In what might be the most miraculous thing to happen to sexually active women since the invention of the pill, University of Utah scientists have developed a new kind of "molecular condom" to protect women in Africa and other impoverished areas from AIDS.
The vaginal gel, which is inserted before sex, turns semisolid in the presence of semen, trapping AIDS virus particles in a microscopic mesh so they can't infect vaginal cells. Birth Control: Should He Pay for Half?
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If you're like us, you're probably thinking two things upon learning of this invention:
1) That everyone on the Utah research team deserves a Nobel Prize.
2) Why only Africa and other impoverished areas? Don't the women in America's own dorm rooms, bedrooms and back seats deserve access to the same protection?
Patrick Kiser, an associate professor of engineering who worked on the molecular condom explains to Science Daily: "In resource-poor areas of the world like sub-Sahara Africa and south Asia...in some age groups, as many as 60 percent of women already are infected with HIV. In these places, women often are not empowered to force their partners to wear a condom."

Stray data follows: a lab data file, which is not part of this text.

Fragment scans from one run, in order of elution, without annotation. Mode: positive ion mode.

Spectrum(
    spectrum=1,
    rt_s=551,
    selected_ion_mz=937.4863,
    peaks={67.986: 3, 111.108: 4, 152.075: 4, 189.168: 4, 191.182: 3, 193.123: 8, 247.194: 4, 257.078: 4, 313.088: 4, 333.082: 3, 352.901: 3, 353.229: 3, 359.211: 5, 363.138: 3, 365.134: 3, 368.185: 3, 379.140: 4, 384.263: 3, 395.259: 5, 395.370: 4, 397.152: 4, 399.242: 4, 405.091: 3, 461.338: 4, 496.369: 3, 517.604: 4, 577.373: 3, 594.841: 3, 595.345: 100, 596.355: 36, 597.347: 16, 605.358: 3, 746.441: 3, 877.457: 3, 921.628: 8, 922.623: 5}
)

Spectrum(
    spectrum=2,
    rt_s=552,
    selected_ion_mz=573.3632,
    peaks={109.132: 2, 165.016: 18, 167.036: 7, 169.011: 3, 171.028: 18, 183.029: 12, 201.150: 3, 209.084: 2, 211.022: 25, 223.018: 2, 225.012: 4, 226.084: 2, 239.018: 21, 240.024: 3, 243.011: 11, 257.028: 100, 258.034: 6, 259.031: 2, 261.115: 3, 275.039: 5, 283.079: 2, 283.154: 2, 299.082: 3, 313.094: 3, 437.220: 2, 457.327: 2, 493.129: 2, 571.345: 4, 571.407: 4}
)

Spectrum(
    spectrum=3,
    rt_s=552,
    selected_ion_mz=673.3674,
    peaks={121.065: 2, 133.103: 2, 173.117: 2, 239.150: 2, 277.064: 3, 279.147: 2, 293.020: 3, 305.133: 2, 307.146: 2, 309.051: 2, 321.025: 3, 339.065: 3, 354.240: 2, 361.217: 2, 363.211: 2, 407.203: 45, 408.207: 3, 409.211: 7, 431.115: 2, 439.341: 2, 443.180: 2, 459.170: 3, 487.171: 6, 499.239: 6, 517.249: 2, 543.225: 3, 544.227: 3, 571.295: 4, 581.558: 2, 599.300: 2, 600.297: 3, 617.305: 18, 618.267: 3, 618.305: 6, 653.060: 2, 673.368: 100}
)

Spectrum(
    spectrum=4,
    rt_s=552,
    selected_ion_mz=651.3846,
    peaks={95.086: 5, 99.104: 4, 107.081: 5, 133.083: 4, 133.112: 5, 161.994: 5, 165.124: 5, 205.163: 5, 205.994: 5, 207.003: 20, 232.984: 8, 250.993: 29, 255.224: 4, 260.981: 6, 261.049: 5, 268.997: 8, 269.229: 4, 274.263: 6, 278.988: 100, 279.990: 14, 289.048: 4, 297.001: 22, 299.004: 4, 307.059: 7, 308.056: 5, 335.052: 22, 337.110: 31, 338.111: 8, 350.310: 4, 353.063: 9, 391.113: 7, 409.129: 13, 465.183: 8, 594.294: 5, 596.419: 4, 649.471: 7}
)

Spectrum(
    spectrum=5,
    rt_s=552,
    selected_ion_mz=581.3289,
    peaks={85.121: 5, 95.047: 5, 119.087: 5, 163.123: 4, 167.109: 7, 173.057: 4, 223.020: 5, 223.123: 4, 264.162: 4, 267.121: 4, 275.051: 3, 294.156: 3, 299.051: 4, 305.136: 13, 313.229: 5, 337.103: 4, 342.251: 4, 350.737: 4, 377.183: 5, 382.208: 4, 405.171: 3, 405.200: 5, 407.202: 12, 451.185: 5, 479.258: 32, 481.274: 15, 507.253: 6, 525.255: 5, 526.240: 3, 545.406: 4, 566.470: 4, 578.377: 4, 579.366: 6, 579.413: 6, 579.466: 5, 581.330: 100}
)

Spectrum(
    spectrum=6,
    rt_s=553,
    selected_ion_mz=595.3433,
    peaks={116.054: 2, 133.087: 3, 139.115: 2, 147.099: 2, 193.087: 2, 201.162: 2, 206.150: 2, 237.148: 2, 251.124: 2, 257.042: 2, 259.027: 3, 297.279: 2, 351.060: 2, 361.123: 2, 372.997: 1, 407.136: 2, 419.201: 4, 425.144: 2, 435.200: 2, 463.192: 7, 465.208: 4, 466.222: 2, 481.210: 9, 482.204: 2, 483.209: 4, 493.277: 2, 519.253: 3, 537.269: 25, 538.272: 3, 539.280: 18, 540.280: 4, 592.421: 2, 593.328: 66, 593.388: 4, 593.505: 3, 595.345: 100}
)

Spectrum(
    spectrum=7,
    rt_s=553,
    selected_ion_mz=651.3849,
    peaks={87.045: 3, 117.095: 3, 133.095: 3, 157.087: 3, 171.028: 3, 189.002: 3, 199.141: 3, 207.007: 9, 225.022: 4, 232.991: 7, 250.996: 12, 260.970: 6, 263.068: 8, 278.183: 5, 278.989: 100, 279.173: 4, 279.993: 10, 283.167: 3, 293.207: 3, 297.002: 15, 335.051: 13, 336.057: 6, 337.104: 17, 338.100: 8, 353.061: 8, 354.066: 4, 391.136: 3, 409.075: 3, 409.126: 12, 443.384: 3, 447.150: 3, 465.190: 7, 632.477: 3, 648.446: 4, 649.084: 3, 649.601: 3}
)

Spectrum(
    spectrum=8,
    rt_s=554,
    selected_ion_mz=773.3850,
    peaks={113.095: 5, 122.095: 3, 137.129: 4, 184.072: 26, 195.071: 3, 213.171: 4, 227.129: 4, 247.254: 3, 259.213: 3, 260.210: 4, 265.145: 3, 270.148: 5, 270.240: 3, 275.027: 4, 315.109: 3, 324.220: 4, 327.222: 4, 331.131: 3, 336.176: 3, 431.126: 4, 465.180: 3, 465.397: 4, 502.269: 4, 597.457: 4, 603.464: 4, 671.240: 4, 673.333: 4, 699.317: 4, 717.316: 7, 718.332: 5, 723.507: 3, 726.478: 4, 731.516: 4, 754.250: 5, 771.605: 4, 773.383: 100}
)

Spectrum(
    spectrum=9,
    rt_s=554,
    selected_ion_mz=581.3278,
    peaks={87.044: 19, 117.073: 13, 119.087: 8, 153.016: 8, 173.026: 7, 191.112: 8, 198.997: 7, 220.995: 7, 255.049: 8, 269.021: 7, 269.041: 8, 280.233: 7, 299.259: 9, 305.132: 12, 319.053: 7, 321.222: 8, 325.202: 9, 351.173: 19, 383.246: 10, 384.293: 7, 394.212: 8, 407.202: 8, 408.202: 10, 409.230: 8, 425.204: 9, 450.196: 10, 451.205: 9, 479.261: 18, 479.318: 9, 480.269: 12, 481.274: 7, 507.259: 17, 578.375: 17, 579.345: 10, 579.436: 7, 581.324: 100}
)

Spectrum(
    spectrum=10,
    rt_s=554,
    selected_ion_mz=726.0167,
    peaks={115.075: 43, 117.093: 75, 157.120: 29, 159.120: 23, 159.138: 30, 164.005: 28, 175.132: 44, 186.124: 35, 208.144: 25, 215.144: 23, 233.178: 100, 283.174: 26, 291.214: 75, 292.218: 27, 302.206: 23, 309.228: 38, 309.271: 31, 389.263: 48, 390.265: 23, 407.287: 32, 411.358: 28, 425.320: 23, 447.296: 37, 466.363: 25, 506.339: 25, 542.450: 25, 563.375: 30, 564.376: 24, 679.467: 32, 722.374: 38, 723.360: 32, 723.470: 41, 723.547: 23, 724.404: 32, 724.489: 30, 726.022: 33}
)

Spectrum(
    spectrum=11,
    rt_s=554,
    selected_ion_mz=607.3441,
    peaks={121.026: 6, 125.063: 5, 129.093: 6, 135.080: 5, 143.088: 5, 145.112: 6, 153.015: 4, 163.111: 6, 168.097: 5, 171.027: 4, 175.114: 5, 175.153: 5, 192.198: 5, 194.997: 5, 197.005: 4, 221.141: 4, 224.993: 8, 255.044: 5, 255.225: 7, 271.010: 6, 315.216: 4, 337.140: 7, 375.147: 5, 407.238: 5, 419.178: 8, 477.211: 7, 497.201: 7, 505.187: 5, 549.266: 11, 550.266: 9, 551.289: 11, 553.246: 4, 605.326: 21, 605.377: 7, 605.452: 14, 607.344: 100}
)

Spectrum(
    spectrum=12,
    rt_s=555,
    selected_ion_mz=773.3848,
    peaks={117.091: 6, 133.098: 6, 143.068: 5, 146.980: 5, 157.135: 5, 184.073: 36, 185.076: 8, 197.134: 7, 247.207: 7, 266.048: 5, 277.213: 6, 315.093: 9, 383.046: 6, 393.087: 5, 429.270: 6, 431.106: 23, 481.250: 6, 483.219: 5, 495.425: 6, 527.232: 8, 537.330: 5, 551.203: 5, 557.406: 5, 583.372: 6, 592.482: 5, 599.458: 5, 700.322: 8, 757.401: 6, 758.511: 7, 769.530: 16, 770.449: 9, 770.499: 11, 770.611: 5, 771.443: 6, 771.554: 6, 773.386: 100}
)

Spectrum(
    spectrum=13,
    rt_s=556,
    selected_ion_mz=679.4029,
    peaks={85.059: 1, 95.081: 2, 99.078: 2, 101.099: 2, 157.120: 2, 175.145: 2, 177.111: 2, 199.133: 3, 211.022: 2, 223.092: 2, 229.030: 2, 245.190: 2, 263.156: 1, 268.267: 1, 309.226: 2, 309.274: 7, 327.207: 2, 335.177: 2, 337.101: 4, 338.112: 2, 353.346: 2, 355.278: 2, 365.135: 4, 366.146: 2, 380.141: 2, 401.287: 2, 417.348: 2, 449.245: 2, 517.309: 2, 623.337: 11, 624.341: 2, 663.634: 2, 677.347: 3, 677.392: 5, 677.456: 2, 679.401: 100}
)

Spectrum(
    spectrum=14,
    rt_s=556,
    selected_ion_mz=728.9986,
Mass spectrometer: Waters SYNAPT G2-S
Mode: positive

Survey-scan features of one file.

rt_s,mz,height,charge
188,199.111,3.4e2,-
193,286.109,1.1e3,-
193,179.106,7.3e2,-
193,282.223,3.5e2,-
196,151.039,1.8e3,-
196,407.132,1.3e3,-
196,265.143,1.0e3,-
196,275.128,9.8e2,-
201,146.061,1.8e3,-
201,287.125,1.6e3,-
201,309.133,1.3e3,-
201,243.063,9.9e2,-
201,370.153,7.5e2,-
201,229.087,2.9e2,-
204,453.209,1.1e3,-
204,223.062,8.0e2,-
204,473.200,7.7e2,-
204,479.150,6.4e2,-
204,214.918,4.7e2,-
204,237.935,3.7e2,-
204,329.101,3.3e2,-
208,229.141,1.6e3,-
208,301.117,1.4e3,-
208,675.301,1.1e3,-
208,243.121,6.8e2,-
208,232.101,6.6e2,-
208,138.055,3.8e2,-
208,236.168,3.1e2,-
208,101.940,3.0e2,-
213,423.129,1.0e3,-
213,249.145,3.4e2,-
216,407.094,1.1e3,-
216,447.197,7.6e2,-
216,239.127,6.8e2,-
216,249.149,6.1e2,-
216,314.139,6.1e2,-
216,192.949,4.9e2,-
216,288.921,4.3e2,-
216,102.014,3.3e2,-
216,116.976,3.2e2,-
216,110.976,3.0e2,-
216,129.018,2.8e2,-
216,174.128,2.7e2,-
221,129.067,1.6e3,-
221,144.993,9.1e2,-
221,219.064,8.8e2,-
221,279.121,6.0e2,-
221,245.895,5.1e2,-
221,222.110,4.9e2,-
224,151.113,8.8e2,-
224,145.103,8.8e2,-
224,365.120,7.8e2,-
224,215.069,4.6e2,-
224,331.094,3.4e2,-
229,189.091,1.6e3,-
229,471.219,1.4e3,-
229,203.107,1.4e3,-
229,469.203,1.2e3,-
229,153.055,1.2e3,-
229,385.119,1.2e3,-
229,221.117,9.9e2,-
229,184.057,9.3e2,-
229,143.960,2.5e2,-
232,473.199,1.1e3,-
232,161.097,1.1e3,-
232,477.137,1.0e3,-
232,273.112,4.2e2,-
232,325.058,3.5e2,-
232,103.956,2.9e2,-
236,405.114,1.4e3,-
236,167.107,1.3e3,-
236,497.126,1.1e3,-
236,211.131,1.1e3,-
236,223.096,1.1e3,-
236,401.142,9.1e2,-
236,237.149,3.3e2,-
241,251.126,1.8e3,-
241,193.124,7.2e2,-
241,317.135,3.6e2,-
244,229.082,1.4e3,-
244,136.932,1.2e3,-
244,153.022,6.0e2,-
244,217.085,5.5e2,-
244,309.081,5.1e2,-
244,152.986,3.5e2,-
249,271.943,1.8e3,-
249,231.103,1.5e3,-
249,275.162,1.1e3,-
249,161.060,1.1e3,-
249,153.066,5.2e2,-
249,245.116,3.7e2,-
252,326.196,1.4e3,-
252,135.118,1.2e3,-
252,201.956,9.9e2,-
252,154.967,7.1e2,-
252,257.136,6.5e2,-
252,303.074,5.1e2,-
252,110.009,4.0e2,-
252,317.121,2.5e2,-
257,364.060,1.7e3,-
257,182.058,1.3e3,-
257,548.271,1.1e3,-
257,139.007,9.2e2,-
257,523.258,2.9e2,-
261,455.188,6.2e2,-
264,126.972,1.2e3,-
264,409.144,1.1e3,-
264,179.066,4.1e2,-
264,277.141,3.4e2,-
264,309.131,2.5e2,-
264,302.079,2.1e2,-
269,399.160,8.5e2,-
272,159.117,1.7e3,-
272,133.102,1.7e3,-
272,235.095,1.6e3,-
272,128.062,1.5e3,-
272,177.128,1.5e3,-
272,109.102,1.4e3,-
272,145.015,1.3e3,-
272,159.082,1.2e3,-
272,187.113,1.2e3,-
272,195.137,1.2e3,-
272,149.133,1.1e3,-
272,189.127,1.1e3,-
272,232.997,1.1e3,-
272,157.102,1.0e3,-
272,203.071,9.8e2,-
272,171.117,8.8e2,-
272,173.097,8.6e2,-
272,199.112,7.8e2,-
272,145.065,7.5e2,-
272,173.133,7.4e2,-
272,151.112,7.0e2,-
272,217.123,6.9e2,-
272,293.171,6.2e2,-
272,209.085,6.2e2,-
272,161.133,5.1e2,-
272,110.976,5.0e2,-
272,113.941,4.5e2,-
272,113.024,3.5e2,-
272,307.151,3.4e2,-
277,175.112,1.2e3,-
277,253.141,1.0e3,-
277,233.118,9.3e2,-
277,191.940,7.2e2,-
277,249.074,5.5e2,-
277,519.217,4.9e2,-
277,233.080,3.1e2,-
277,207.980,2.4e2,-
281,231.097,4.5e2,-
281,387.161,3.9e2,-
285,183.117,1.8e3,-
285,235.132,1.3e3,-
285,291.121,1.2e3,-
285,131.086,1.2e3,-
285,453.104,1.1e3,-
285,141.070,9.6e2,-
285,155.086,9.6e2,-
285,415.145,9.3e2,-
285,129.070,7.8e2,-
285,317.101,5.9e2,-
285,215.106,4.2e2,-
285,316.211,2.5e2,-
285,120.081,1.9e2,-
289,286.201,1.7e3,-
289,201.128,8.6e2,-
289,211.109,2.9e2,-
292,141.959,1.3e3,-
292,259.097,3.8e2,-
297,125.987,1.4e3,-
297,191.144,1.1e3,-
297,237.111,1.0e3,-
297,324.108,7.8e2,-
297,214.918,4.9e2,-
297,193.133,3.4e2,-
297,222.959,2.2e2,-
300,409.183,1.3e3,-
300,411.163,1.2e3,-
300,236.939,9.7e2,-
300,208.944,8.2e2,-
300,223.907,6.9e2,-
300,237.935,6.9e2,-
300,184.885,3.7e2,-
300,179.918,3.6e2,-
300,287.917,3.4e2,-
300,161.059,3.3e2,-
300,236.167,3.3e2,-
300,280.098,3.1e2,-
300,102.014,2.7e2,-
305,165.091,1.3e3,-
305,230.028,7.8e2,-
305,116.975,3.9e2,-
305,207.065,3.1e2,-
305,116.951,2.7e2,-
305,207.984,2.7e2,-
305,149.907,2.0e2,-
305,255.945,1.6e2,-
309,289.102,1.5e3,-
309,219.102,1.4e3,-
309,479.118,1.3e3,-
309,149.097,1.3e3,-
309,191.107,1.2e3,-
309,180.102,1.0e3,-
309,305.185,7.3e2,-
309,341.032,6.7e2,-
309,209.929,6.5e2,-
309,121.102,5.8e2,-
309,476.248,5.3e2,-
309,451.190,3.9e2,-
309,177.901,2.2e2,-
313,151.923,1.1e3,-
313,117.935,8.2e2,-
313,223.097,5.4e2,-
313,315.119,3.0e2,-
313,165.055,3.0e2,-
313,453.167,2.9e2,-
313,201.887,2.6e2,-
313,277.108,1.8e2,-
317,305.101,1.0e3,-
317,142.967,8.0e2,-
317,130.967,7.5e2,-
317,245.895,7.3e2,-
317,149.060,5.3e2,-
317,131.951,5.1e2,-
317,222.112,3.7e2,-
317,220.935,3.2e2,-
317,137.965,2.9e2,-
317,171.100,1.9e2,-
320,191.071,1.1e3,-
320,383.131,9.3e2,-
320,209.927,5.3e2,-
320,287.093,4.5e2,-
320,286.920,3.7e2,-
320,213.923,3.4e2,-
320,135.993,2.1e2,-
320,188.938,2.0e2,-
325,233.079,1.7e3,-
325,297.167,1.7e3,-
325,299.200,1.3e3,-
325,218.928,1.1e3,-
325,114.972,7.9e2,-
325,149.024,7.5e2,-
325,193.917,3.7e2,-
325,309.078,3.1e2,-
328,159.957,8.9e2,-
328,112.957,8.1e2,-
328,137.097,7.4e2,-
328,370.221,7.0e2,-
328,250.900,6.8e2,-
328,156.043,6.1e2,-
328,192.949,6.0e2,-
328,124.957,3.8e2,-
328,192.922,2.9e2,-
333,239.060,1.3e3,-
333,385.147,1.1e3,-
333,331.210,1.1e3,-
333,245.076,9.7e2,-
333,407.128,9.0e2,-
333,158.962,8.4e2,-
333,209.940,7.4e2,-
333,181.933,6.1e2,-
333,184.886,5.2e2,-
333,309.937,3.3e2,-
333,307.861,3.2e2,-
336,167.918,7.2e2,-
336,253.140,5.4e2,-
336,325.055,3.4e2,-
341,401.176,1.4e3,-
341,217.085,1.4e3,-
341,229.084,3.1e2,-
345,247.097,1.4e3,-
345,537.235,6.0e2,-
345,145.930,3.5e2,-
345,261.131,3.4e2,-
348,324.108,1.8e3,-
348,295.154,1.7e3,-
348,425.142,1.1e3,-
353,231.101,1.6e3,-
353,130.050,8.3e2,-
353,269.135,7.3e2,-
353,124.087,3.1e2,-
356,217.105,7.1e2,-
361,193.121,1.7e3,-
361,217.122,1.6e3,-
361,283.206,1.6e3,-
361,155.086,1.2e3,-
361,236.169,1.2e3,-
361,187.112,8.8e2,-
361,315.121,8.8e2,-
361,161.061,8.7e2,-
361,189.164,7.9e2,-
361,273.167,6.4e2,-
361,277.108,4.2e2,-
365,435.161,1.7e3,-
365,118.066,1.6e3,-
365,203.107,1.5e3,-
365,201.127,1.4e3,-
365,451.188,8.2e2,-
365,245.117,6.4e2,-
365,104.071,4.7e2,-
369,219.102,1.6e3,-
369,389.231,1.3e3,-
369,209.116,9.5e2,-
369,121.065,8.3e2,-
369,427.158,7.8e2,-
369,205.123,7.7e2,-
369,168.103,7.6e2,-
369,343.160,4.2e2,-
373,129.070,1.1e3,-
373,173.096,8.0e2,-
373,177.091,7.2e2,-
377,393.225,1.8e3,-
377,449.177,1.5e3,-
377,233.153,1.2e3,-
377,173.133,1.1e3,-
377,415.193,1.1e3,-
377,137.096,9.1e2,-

It's hard to argue with Kiser about the urgency of sub-Sahara Africa and south Asia's predicament. Sixty percent says, "this is a serious crisis."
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But lest we forget, the AIDS epidemic hasn't exactly gone away in America. According to the CDC, every nine-and-a-half minutes, someone in the U.S. is infected with HIV. Based on this statistic, we can't help but surmise that quite a few women on this side of the Atlantic also feel uncomfortable forcing their partners to wear condoms.
We're not saying that our one every nine-and-a-half minutes in any way has it over their sixty percent. This is not a contest, and even if it was, we'd all be losers. But it sure would be great if every woman, regardless of where she lived, had access to another form of protection against AIDS. Hopefully, eventually, we will. For the sake of women AND men. Read: A Cure For HIV-AIDS?